Teach Students to be Patient

Using technology such as the Internet means you will get information fast. Have you ever asked someone a question and their response was “Google it”? Today’s children are used to asking a question and getting an immediate response. So when children come to a roadblock when looking for information, many of them tend to throw in the towel a little too early. To help these students learn a little bit of patience when searching, challenge them to search for a term where they will need a variety of resources to find the information. For example, “Who is a better singer, Justin Bieber or Nick Jonas?” “Which world war had more casualties?” Ask students to find a variety of sources to find their answers.

Sharing Versus Plagiarizing

Another important skill students need to develop is utilizing social network sites to gather and share information. A lot of children do not understand the difference between sharing information and plagiarizing it. They just think they can share anything without any consequences. Talk to your students about when it’s a good time to use social media to find information. A great topic to start with is “September 11 2001.” This is a period in history where many people have a lot of knowledge on, or knows somebody that was effected by the disaster.  Ask students, “How do you think people from your social media accounts can contribute to your research? “How might you share this information?”

What about Wikipedia?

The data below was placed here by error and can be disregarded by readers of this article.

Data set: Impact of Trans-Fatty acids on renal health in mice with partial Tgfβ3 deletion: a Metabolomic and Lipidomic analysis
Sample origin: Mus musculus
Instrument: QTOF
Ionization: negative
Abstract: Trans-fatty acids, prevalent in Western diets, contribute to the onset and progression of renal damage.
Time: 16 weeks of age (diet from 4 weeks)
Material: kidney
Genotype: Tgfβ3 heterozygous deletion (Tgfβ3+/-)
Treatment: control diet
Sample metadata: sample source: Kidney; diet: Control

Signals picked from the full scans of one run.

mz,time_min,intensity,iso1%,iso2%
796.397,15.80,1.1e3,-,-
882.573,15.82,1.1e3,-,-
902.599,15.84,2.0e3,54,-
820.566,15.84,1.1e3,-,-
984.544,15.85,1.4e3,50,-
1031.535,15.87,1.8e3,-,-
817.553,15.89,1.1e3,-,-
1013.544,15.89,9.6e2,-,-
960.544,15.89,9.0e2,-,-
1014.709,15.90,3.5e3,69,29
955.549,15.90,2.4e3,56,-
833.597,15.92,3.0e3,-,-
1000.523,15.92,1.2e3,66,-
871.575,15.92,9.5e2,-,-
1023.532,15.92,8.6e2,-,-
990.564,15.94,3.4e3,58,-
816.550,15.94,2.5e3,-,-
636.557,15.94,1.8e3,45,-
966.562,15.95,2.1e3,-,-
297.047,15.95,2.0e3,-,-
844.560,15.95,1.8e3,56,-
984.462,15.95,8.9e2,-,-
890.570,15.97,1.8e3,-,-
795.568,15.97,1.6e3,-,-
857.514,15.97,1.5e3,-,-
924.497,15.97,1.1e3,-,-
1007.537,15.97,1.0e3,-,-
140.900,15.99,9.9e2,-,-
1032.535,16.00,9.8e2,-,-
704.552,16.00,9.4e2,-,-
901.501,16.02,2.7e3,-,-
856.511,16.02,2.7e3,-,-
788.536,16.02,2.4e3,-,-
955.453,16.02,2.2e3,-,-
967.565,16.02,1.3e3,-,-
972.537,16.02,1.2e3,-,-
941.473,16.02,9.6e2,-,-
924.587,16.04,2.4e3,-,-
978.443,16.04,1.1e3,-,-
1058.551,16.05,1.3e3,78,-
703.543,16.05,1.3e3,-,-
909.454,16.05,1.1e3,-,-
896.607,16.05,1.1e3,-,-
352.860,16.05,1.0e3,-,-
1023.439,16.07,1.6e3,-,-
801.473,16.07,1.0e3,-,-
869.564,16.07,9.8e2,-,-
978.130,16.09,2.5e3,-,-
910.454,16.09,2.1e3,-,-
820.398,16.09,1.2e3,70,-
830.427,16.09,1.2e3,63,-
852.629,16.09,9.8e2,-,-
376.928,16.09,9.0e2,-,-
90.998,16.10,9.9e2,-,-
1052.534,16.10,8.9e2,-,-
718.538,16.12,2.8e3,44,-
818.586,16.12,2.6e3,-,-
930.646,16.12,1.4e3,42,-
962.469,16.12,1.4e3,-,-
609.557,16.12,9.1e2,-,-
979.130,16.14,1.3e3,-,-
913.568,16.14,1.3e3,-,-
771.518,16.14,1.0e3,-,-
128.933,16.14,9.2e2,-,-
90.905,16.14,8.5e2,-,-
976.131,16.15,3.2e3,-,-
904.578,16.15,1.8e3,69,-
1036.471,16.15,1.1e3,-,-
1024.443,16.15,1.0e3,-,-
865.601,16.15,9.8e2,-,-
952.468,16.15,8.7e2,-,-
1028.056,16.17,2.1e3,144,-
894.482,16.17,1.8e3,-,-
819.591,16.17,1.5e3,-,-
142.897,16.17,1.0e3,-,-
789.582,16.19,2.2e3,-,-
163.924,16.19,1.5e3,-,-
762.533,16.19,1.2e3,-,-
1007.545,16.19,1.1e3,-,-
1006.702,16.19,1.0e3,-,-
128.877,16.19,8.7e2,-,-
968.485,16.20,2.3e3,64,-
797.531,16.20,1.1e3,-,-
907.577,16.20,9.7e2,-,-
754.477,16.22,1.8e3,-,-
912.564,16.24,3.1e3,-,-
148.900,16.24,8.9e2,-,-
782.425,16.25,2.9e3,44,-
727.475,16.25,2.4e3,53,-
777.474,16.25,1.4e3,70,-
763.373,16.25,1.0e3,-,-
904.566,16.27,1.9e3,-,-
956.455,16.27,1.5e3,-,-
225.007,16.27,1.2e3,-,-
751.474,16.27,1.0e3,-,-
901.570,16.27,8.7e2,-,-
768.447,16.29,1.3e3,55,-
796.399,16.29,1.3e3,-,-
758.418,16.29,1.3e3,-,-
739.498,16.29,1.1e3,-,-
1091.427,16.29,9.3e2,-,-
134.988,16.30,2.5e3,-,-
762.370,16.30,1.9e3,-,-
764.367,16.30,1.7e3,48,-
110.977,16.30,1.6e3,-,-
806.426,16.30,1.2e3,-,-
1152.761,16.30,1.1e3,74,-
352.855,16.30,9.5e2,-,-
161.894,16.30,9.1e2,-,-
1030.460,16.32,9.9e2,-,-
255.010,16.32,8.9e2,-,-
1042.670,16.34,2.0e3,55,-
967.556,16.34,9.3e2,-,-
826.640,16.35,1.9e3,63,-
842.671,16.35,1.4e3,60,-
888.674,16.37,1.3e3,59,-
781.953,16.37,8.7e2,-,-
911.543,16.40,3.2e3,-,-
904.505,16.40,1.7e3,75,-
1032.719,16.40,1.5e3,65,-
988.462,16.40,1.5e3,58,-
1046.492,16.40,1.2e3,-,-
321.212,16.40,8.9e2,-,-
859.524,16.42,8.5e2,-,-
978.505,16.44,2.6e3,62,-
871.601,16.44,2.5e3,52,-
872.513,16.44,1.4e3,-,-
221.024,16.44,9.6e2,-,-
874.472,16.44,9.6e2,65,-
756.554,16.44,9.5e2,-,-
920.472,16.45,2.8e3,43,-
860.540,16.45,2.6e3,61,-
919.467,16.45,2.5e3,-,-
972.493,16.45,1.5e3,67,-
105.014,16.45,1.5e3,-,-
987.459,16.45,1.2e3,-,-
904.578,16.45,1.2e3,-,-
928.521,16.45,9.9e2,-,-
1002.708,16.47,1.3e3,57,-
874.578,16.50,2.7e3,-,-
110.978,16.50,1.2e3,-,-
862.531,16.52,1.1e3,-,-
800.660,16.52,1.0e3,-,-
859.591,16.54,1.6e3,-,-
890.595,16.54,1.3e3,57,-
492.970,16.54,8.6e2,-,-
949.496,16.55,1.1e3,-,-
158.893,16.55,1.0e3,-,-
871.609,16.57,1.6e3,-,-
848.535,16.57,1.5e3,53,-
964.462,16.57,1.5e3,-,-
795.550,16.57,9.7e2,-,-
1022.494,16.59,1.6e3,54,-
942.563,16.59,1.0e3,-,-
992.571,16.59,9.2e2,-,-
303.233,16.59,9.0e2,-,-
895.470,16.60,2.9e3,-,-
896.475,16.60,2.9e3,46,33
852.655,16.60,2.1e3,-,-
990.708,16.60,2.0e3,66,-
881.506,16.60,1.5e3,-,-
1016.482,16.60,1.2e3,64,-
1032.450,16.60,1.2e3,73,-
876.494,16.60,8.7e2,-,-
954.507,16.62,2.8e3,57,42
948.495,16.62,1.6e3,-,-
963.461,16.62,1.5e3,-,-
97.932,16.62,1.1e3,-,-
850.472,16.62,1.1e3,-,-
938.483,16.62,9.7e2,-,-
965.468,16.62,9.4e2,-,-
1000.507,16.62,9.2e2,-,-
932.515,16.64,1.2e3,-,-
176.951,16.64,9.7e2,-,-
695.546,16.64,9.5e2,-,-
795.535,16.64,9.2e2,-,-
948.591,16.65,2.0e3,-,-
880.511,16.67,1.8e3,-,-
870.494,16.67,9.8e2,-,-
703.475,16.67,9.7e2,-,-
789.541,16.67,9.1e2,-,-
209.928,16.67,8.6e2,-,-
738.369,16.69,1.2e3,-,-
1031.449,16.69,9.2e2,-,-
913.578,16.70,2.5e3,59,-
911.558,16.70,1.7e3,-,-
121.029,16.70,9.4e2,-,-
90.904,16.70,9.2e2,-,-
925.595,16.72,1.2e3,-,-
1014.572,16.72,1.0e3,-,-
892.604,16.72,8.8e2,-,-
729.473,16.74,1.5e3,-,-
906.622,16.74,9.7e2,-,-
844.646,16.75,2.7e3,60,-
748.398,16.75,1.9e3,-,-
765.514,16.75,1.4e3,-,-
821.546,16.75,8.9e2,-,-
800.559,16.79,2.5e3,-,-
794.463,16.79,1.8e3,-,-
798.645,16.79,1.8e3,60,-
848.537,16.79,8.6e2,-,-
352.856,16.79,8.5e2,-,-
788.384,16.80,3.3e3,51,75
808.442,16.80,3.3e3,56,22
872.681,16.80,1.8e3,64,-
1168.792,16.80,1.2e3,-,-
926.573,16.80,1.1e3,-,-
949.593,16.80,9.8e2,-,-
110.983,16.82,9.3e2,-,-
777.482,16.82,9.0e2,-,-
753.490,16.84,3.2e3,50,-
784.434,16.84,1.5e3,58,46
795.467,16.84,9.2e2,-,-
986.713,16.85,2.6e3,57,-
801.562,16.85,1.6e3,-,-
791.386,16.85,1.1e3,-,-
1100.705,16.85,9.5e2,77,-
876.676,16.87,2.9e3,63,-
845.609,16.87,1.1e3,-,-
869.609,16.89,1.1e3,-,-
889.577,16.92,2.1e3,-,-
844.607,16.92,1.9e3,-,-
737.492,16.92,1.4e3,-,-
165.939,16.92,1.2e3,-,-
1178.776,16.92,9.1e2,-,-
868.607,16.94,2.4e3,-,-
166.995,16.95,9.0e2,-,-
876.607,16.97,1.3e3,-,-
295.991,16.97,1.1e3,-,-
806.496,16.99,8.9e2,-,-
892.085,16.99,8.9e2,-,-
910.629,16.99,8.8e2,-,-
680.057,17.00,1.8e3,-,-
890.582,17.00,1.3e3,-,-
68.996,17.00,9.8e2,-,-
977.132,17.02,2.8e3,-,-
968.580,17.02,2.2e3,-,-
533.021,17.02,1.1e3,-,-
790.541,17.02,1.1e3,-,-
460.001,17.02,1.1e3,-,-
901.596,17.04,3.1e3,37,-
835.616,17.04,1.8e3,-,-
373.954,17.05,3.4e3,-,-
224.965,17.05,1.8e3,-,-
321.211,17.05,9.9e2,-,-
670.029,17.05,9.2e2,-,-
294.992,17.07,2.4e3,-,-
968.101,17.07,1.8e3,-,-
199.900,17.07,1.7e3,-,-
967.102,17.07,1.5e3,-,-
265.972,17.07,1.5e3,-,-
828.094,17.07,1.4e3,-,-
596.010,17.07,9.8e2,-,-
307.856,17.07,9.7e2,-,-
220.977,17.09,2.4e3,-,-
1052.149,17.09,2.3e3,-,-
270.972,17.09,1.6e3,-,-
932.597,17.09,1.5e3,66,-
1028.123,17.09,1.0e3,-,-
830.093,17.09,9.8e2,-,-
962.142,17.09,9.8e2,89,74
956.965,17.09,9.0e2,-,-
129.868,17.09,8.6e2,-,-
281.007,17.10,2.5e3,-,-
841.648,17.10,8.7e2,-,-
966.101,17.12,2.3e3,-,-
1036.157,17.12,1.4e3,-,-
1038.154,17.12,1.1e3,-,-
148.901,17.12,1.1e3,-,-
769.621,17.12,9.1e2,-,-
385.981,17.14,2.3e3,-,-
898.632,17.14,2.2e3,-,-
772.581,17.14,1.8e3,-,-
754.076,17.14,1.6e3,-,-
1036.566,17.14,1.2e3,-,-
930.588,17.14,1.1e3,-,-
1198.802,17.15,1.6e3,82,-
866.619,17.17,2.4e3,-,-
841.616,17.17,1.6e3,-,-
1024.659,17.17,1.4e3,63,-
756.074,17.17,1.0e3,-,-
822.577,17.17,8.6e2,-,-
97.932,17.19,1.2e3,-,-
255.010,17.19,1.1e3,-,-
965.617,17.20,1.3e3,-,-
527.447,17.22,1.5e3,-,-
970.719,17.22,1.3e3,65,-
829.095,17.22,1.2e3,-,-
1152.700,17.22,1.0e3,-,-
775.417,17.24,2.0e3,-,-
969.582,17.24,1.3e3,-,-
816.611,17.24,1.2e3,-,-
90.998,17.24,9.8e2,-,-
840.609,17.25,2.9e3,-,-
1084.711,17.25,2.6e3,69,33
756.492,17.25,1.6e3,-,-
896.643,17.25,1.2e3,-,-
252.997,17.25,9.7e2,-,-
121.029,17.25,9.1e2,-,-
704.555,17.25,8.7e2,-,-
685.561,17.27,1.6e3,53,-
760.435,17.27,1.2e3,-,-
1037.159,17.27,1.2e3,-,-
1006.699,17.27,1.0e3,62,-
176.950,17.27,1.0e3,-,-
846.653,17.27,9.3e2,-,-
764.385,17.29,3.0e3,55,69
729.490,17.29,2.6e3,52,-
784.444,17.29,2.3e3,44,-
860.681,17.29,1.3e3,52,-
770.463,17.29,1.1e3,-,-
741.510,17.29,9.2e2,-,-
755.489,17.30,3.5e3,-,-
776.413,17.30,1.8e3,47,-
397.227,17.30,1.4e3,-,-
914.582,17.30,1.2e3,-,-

Many students think that Wikipedia is just as good as an encyclopedia. Unfortunately, if students want to use this site, then they will have to do a little more digging. Explain to students that they need to research the information given on the site even further to see if the information is legit. They can do this by asking themselves the questions listed above and analyzing all of the sources in the article. It’s important that students know that they should always check the original source for reliability.

Developing Internet search skills is an important 21st-century skill. Students must hone their search skills by learning how to identifying their information and cross-checking it with other reliable sources. Students should always keep in mind that anyone can write an article online and it’s up to them to figure out if they are credible source or not.

Do you think it’s beneficial to educate students on Internet search skills? What do you think are the essential skills students need to develop in order to keep up with 21st century skills? Please share your thoughts in the comment section below, we would love to hear them.

Janelle Cox is an education writer who uses her experience and knowledge to provide creative and original writing in the field of education. Janelle holds a Master's of Science in Education from the State University of New York College at Buffalo. She is also the Elementary Education Expert for, as well as a contributing writer to and TeachHUB Magazine. You can follow her at Twitter @Empoweringk6ed, or on Facebook at Empowering K6 Educators.